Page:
I saw a Tweet from Aaron Levie (@levie ) that said, “Enterprise software used to be about making existing work more efficient. Now, the opportunity for software is to transform the work itself.” Look across multiple industries and you’ll see a continual transformation in the way people experience not only work, but everything. The Internet of Things is not about the things we can connect, but the experiences connected things create for us.
That word “experience” is often used in multiple contexts, such as customer experience, employee experience, and user experience. They’re all interrelated in business; customer experience is built on the back of employee experience, which, in turn, is highly influence by the user experience of the business tools and processes each employee uses.
Experience matters so much that Apple recently promoted Jony Ive to the role of Chief Design Officer (http://www.apple.com/pr/bios/jonathan-ive.html). But does “the experience” always win? Let me throw this out to you. Pictured below are two user experiences that revolutionized the way we interact with technology – both are from Apple. The first is the original Macintosh computer, the second is the original iPhone.
Each of these devices, along with its user experience, was revolutionary and awe-inspiring; spawning a great number of other innovations and markets. But why did one take off and shatter all expectations, while the other grew slowly to become only a small percentage of the overall computer market? The answer is two-fold.
- The apps
- The timing and context
The Apps: Apple didn’t win the war of the PCs because they didn’t engage the developers to produce applications. In other words, they had a great user experience in which people couldn’t do as much as on another platform. However, with the iPhone, Apple encouraged a large number of developers to produce apps and publish them on the Apple App Store. You could do so much with all the different iPhone apps that soon, “There’s an app for that” became a popular phrase. The fact that you could take more action, married to a very engaging user experience, accelerated the iPhone phenomenon.
Timing and context: Sometimes people aren’t ready for change. In the case of the Mac, there were only a few industries that latched onto it when it first came out, namely creative departments and education. Everyone in business thought the Mac was just a toy because it “looked nice” but it didn’t have “real business” applications. When the iPhone came along, people were comfortable with visual interfaces, there were also smartphones that could do multiple tasks, and people enjoyed their music on their iPods. The iPhone seemed like the natural next step to combine these capabilities into a single, intuitive device. Most changes to experience come through iteration rather than creating a disruptive, completely earth-shattering experience.
It’s the right time to evolve the IT experience for those people who consume IT the most. And this intuitive IT experience — which LANDESK calls Workspaces— gives you the right information, at the right time, in the right context to take action. Creating a new experience for people in your organization is more than giving their processes a pretty interface; it’s about transforming their work with actions integrated with the information they need to stand out in their roles. Give the IT consumer the experience they want from IT so they don’t go somewhere else for their solutions, and then hand it back to IT to manage afterwards.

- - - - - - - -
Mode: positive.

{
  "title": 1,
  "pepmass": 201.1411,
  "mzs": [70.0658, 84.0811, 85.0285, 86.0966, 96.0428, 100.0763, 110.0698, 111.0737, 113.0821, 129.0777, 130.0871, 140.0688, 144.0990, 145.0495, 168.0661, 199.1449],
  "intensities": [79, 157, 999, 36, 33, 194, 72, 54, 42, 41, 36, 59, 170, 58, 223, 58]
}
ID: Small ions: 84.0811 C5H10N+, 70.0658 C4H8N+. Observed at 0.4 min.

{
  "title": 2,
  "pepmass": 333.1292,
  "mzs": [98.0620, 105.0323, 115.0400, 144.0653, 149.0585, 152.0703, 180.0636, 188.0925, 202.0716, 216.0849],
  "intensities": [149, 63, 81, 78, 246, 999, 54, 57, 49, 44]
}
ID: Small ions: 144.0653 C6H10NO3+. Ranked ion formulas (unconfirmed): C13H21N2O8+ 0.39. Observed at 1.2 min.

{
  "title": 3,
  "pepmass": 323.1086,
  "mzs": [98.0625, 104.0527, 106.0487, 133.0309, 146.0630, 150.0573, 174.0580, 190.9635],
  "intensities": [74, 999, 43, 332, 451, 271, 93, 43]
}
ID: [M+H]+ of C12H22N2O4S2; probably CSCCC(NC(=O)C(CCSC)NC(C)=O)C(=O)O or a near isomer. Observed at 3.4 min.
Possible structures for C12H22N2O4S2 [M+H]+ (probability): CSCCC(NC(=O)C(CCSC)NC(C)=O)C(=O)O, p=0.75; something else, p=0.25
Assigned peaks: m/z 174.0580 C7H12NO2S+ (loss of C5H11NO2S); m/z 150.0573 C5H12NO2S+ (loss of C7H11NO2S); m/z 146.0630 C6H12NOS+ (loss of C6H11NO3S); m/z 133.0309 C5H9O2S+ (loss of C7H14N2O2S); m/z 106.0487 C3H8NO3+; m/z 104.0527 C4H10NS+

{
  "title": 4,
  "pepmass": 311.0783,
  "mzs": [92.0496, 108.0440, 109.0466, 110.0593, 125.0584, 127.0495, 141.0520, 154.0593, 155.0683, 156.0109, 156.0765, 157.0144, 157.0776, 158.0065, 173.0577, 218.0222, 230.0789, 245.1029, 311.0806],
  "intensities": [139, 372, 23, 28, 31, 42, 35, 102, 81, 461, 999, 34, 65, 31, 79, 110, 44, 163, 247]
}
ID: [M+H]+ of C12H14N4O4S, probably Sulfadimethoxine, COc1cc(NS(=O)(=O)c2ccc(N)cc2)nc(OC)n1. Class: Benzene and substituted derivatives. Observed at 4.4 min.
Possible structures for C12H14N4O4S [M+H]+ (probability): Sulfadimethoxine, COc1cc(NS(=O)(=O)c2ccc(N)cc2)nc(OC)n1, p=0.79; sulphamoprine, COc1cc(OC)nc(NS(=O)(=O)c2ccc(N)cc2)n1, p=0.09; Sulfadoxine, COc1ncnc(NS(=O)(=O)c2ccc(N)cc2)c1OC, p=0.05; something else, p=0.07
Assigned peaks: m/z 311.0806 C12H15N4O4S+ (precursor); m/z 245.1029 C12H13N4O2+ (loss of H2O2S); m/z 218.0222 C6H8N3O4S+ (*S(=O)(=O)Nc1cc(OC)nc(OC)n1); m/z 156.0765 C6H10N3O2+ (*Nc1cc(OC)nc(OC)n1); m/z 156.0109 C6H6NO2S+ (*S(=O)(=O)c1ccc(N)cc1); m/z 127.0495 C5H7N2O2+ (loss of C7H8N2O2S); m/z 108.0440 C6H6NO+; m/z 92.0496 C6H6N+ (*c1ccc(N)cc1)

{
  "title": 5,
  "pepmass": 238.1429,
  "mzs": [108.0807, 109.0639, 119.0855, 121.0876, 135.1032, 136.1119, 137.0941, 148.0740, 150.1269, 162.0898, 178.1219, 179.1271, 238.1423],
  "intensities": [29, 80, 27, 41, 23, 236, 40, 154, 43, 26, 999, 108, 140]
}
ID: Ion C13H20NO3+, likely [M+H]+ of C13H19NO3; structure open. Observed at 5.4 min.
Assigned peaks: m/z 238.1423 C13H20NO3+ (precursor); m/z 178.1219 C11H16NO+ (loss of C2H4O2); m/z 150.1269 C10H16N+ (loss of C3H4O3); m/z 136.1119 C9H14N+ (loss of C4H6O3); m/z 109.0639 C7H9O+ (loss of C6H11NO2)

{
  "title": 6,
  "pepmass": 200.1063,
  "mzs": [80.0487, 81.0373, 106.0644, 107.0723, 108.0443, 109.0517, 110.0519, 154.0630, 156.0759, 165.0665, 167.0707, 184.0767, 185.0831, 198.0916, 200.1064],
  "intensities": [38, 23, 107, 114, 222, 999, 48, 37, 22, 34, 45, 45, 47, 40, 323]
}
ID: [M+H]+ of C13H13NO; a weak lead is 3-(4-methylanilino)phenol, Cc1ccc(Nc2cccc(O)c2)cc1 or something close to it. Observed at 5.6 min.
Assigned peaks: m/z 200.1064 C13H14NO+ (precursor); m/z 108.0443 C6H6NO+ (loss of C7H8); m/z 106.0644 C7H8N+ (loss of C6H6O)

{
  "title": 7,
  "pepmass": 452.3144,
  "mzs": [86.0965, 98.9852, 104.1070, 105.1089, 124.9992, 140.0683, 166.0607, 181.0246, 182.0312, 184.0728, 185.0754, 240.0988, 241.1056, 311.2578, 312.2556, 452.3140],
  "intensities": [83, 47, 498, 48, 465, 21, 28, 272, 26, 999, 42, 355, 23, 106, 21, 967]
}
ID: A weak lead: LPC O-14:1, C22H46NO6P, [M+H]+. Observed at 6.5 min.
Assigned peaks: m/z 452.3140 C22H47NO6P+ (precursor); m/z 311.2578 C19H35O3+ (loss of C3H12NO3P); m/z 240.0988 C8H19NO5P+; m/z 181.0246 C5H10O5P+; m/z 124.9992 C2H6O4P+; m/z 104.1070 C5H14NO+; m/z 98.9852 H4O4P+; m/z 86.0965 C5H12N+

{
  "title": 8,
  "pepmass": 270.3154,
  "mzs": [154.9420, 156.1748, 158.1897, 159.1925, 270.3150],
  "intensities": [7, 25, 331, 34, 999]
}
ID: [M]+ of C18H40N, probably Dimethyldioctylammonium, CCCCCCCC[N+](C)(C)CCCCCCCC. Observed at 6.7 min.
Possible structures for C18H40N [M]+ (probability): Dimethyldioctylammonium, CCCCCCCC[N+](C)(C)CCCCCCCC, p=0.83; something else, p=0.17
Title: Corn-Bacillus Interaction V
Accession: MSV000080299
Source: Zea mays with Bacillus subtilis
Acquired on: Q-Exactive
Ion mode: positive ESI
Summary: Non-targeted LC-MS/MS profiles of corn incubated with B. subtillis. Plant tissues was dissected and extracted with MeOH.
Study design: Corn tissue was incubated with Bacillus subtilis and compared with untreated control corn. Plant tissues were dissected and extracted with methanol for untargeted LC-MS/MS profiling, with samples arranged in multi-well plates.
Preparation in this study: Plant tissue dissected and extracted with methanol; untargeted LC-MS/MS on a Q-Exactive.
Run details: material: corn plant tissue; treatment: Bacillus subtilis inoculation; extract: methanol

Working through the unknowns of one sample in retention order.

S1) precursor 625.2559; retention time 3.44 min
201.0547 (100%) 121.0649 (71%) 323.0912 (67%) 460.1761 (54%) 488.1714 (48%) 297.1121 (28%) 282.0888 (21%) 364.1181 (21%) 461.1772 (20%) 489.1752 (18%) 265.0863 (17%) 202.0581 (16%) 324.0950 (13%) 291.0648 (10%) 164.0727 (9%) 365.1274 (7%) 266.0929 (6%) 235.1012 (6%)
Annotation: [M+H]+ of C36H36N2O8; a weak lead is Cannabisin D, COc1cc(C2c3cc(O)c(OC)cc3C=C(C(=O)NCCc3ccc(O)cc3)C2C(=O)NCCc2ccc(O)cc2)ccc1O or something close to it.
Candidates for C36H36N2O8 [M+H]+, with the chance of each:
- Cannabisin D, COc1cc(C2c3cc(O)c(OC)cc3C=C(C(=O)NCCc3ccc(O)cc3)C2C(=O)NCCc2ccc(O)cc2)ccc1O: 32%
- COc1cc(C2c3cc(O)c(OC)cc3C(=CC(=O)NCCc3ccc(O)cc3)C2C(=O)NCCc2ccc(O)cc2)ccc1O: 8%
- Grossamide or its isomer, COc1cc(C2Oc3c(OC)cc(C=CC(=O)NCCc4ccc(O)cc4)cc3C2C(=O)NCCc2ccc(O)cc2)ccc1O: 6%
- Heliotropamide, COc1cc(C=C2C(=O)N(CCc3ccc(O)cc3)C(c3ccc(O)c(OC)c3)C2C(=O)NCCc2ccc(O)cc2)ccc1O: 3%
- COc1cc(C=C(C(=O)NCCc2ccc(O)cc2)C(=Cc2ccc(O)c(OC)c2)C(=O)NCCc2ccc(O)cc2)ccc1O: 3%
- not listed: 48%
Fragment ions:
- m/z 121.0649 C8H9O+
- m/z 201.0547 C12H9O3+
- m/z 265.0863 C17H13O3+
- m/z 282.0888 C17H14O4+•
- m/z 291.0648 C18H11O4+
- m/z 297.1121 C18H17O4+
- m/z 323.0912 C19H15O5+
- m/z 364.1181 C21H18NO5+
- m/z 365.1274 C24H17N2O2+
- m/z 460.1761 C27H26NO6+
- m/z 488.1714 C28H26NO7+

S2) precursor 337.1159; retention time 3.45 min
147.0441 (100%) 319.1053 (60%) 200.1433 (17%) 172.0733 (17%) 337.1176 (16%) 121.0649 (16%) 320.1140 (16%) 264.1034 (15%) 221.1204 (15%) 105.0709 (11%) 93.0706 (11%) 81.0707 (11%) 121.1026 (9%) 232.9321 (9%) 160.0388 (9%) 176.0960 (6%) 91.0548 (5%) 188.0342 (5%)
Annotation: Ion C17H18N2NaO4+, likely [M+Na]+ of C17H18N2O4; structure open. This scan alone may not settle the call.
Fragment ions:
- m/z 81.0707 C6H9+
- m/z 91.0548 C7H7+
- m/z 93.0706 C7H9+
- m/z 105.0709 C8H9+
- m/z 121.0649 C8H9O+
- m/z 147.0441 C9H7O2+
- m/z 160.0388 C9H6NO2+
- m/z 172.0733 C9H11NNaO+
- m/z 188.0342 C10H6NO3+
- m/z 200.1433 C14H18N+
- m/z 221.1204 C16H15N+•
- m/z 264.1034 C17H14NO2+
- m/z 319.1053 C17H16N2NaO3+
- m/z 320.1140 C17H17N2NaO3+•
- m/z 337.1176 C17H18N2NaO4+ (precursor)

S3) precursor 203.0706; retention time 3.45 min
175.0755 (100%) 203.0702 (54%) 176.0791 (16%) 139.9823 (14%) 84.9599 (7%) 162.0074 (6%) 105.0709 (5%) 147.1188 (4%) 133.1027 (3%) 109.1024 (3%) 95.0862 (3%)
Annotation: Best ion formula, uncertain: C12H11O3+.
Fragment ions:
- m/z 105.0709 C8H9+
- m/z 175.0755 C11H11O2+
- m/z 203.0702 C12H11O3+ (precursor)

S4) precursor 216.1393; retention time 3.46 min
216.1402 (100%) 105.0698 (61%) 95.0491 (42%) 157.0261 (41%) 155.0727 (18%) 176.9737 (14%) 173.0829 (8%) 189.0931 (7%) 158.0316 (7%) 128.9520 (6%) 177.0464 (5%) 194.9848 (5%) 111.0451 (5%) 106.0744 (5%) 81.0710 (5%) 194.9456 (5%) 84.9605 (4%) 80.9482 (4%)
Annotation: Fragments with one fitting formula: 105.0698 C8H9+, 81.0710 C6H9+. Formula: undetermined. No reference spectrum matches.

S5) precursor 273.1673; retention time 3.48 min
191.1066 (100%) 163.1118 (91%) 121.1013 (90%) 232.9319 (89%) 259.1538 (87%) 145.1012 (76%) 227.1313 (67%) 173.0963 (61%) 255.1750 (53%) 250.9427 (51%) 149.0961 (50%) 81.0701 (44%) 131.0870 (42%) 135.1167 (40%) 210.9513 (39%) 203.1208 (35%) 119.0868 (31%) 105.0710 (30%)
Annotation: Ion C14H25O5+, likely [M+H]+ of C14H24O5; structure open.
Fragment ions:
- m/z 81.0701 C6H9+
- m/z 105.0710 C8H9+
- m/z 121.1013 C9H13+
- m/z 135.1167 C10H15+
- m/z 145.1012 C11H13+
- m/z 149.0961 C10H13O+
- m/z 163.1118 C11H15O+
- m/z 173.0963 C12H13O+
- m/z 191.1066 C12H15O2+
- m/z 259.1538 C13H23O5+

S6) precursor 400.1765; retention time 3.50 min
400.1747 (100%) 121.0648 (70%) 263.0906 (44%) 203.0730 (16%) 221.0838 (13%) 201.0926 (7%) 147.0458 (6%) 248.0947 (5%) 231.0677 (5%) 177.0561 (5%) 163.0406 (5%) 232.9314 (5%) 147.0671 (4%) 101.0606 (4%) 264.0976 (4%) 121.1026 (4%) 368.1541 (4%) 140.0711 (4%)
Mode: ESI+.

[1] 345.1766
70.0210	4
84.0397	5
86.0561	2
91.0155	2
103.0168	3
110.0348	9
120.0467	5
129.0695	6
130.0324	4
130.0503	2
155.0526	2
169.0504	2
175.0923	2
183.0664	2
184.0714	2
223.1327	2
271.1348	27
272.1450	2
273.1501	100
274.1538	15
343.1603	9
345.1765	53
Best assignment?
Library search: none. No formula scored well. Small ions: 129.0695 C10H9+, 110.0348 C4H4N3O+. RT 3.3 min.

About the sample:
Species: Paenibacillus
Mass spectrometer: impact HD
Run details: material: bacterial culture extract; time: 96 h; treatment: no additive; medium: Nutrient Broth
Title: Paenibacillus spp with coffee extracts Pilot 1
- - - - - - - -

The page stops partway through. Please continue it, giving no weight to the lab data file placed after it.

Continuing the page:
IT should not only deploy a new user experience to end users, but create a better user experience for IT as well, and that may involve developing the internal skills to create a better user experience. Gartner states the following:
“Rather than being seen as a way to remediate dated user interfaces, user experience design will be recognized as a way to drive adoption rates and mitigate end-user workarounds. Additionally, user experience design processes will be used to identify new systems of innovation allowing enterprise IT departments to become greater contributors to value creation in the organization.” — Predicts 2015: The Digital Workplace Underscores the Benefits of a Consumerized Work Environment — November 13, 2014 — Cain, Gotta, Prentice, Green, and Poitevin
If you’re interested in why IT should care about user experience, this white paper explores three key reasons. [link to WP http://info.landesk.com/NA-EN_LANDESKWeb_WhitePapersDynamic.html?wp=LSI-1505-three-reasons-it-should-care-about-user-experience ]
In the end, experience does win out – even in the case of the Mac. By integrating the experiences of both the Mac and the iPhone, along with a ubiquitous iCloud environment, the Mac continues to grow in popularity and prominence and Apple continues to dominate in developing innovative user experiences. The same holds true with the intertwined roles of customer experience, employee experience, and user experience. When businesses focus on all three experiences and understand how they interrelate, IT will be called on to develop greater user experience skills and utilize the tools and processes needed to give the entire organization the most engaging experience to drive success.